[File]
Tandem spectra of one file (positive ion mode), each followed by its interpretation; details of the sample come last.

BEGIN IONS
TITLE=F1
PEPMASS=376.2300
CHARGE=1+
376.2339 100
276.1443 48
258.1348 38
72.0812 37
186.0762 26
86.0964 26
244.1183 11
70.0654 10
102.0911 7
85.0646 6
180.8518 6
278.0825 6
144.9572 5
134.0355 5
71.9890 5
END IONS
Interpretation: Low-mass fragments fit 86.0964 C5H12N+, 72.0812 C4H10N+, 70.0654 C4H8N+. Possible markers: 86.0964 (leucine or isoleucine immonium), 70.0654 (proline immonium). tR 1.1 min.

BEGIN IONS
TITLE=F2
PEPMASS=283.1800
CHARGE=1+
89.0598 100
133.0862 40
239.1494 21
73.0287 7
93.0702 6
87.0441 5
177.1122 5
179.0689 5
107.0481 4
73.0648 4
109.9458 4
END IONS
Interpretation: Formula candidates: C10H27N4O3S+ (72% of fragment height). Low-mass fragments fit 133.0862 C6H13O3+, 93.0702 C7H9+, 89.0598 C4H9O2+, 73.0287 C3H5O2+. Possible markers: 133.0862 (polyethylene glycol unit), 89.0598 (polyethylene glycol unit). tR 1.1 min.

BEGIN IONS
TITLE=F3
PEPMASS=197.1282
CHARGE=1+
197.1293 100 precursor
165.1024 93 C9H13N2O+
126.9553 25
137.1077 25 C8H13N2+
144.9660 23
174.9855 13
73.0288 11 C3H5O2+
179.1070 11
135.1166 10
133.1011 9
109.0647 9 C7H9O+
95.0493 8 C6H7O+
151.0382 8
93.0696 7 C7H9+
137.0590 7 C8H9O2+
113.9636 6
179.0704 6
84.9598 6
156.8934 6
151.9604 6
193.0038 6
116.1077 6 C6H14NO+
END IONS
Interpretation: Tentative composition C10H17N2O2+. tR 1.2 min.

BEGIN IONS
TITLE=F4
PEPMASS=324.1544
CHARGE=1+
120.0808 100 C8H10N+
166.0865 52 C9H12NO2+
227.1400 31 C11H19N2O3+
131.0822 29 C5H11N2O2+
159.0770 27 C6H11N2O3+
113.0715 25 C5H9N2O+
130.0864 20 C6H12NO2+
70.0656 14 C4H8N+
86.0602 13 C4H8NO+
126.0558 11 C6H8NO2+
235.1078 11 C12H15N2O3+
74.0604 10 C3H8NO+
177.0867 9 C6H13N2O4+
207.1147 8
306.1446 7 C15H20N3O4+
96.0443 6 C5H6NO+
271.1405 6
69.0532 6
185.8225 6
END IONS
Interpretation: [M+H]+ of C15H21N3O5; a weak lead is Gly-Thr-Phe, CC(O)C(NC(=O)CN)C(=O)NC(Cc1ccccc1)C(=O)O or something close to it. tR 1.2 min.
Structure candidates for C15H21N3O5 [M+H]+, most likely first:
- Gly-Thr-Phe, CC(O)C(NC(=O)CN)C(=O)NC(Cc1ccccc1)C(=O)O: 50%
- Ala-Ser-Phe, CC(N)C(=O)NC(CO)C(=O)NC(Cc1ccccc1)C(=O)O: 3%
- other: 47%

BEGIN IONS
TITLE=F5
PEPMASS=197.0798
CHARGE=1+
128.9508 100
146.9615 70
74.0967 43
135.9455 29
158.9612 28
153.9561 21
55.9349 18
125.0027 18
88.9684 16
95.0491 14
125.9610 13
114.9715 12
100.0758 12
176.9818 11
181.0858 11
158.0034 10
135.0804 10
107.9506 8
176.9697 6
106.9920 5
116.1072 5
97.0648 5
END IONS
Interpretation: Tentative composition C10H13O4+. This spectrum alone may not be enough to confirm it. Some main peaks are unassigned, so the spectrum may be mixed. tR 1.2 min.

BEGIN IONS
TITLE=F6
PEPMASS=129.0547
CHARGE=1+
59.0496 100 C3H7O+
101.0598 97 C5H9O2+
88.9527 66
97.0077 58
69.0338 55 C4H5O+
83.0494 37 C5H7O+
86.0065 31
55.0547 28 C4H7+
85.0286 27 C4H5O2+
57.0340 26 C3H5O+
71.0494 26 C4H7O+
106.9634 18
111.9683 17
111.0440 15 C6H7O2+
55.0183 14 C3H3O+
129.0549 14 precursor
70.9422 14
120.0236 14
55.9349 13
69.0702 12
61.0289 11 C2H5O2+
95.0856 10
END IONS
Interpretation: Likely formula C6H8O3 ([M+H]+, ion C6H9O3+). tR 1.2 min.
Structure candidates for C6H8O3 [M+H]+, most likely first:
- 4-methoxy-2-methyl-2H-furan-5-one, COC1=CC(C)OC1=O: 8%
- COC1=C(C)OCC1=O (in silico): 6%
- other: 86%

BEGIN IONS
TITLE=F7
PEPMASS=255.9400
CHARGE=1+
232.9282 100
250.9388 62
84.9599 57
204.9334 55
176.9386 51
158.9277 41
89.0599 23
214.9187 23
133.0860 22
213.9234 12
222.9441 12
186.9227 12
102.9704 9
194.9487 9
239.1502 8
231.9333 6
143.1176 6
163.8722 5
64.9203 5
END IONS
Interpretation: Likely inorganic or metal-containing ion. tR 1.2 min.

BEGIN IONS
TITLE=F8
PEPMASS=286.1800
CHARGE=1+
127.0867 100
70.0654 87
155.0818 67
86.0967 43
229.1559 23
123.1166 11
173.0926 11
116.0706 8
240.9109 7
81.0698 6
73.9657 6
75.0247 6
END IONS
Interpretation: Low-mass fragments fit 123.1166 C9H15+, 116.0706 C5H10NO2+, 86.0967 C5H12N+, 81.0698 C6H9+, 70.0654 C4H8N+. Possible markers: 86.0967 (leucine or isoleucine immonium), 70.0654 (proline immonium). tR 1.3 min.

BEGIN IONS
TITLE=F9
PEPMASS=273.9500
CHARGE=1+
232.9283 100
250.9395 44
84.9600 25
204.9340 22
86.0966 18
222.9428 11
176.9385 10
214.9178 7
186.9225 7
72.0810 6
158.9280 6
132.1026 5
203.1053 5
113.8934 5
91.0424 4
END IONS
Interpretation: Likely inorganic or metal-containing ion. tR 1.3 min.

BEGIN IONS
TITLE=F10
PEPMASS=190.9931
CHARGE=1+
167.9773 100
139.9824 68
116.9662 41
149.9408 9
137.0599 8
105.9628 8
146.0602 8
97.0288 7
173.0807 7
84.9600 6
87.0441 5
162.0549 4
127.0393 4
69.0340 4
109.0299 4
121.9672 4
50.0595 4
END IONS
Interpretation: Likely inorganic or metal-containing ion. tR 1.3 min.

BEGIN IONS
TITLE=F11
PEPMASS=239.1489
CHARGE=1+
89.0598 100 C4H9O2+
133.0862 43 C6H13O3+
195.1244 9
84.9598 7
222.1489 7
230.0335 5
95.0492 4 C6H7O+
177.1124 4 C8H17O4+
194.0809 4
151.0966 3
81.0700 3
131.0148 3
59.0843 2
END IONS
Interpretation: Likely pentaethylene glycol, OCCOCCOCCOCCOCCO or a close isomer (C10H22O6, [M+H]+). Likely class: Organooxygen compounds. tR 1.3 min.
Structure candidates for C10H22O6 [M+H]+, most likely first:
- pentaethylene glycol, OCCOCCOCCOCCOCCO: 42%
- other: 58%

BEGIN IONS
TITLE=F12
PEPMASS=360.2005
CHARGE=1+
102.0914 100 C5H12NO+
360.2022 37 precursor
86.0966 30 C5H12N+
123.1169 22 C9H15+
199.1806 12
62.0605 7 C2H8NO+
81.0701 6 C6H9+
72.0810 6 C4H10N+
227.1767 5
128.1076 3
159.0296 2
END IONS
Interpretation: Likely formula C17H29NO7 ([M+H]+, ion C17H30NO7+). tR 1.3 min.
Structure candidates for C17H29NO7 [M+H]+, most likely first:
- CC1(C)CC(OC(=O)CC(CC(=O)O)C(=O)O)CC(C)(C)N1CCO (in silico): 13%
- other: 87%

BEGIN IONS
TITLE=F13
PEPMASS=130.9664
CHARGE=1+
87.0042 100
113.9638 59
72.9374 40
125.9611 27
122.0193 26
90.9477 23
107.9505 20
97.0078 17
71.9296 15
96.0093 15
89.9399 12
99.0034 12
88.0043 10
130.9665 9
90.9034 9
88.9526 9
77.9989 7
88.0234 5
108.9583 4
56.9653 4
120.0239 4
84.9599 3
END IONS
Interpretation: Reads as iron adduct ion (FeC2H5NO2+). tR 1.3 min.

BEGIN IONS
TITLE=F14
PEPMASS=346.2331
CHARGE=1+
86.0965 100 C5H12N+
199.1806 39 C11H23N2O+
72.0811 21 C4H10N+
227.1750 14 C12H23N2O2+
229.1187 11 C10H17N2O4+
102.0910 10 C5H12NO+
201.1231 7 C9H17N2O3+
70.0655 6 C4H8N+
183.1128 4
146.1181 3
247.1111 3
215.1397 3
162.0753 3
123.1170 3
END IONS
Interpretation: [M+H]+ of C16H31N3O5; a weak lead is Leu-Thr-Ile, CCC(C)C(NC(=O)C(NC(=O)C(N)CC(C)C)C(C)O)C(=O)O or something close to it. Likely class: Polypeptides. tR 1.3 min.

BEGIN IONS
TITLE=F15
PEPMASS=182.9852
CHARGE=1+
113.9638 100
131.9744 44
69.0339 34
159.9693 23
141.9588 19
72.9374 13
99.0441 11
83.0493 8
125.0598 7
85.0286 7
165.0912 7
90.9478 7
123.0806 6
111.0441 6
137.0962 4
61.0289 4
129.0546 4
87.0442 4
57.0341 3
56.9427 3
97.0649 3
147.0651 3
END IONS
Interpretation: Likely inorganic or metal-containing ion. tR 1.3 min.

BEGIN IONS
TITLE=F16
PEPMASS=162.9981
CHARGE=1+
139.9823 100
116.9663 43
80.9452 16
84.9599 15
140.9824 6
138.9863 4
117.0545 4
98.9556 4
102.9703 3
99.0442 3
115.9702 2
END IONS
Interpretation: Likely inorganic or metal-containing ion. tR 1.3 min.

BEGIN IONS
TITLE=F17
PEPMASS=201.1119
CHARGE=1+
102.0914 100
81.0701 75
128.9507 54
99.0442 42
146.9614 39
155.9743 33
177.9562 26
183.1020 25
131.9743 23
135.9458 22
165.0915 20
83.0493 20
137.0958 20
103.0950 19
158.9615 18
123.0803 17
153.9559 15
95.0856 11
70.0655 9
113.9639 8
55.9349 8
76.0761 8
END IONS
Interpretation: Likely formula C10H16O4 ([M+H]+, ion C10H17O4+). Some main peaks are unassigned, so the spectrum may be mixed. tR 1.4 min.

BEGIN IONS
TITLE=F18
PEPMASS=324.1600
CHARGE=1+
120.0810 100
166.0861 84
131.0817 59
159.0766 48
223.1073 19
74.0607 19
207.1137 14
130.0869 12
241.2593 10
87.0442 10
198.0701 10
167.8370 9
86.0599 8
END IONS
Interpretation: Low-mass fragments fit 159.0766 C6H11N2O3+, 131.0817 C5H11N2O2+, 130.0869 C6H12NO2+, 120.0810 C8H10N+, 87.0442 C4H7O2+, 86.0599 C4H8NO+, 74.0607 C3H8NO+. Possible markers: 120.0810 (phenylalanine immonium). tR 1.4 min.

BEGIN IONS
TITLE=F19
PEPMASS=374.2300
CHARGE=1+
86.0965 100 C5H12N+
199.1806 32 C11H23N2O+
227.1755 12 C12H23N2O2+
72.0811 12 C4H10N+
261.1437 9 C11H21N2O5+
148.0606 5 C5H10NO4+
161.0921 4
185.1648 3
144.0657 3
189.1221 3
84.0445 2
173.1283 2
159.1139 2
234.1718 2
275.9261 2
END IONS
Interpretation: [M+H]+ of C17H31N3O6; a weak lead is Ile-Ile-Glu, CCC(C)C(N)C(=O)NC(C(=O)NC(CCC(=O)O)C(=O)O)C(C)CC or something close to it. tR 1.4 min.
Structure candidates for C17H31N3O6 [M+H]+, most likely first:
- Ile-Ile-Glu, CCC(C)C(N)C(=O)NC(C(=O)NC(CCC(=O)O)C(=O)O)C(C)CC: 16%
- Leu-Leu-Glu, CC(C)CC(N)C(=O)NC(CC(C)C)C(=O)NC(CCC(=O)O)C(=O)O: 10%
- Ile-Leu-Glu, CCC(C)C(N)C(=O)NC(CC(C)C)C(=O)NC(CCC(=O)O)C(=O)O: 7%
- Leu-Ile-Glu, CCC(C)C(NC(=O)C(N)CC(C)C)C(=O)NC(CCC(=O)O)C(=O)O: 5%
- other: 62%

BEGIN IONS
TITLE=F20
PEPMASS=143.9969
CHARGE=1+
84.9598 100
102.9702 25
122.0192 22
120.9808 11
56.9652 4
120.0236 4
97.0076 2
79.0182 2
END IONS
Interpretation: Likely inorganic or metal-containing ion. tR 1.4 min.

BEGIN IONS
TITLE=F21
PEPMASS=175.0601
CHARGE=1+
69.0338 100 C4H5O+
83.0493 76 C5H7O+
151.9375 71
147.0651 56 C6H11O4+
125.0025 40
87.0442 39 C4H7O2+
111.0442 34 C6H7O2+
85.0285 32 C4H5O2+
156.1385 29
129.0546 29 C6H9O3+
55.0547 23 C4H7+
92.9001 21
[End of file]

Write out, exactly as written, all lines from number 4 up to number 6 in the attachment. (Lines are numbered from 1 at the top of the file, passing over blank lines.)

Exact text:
PEPMASS=376.2300
CHARGE=1+
376.2339 100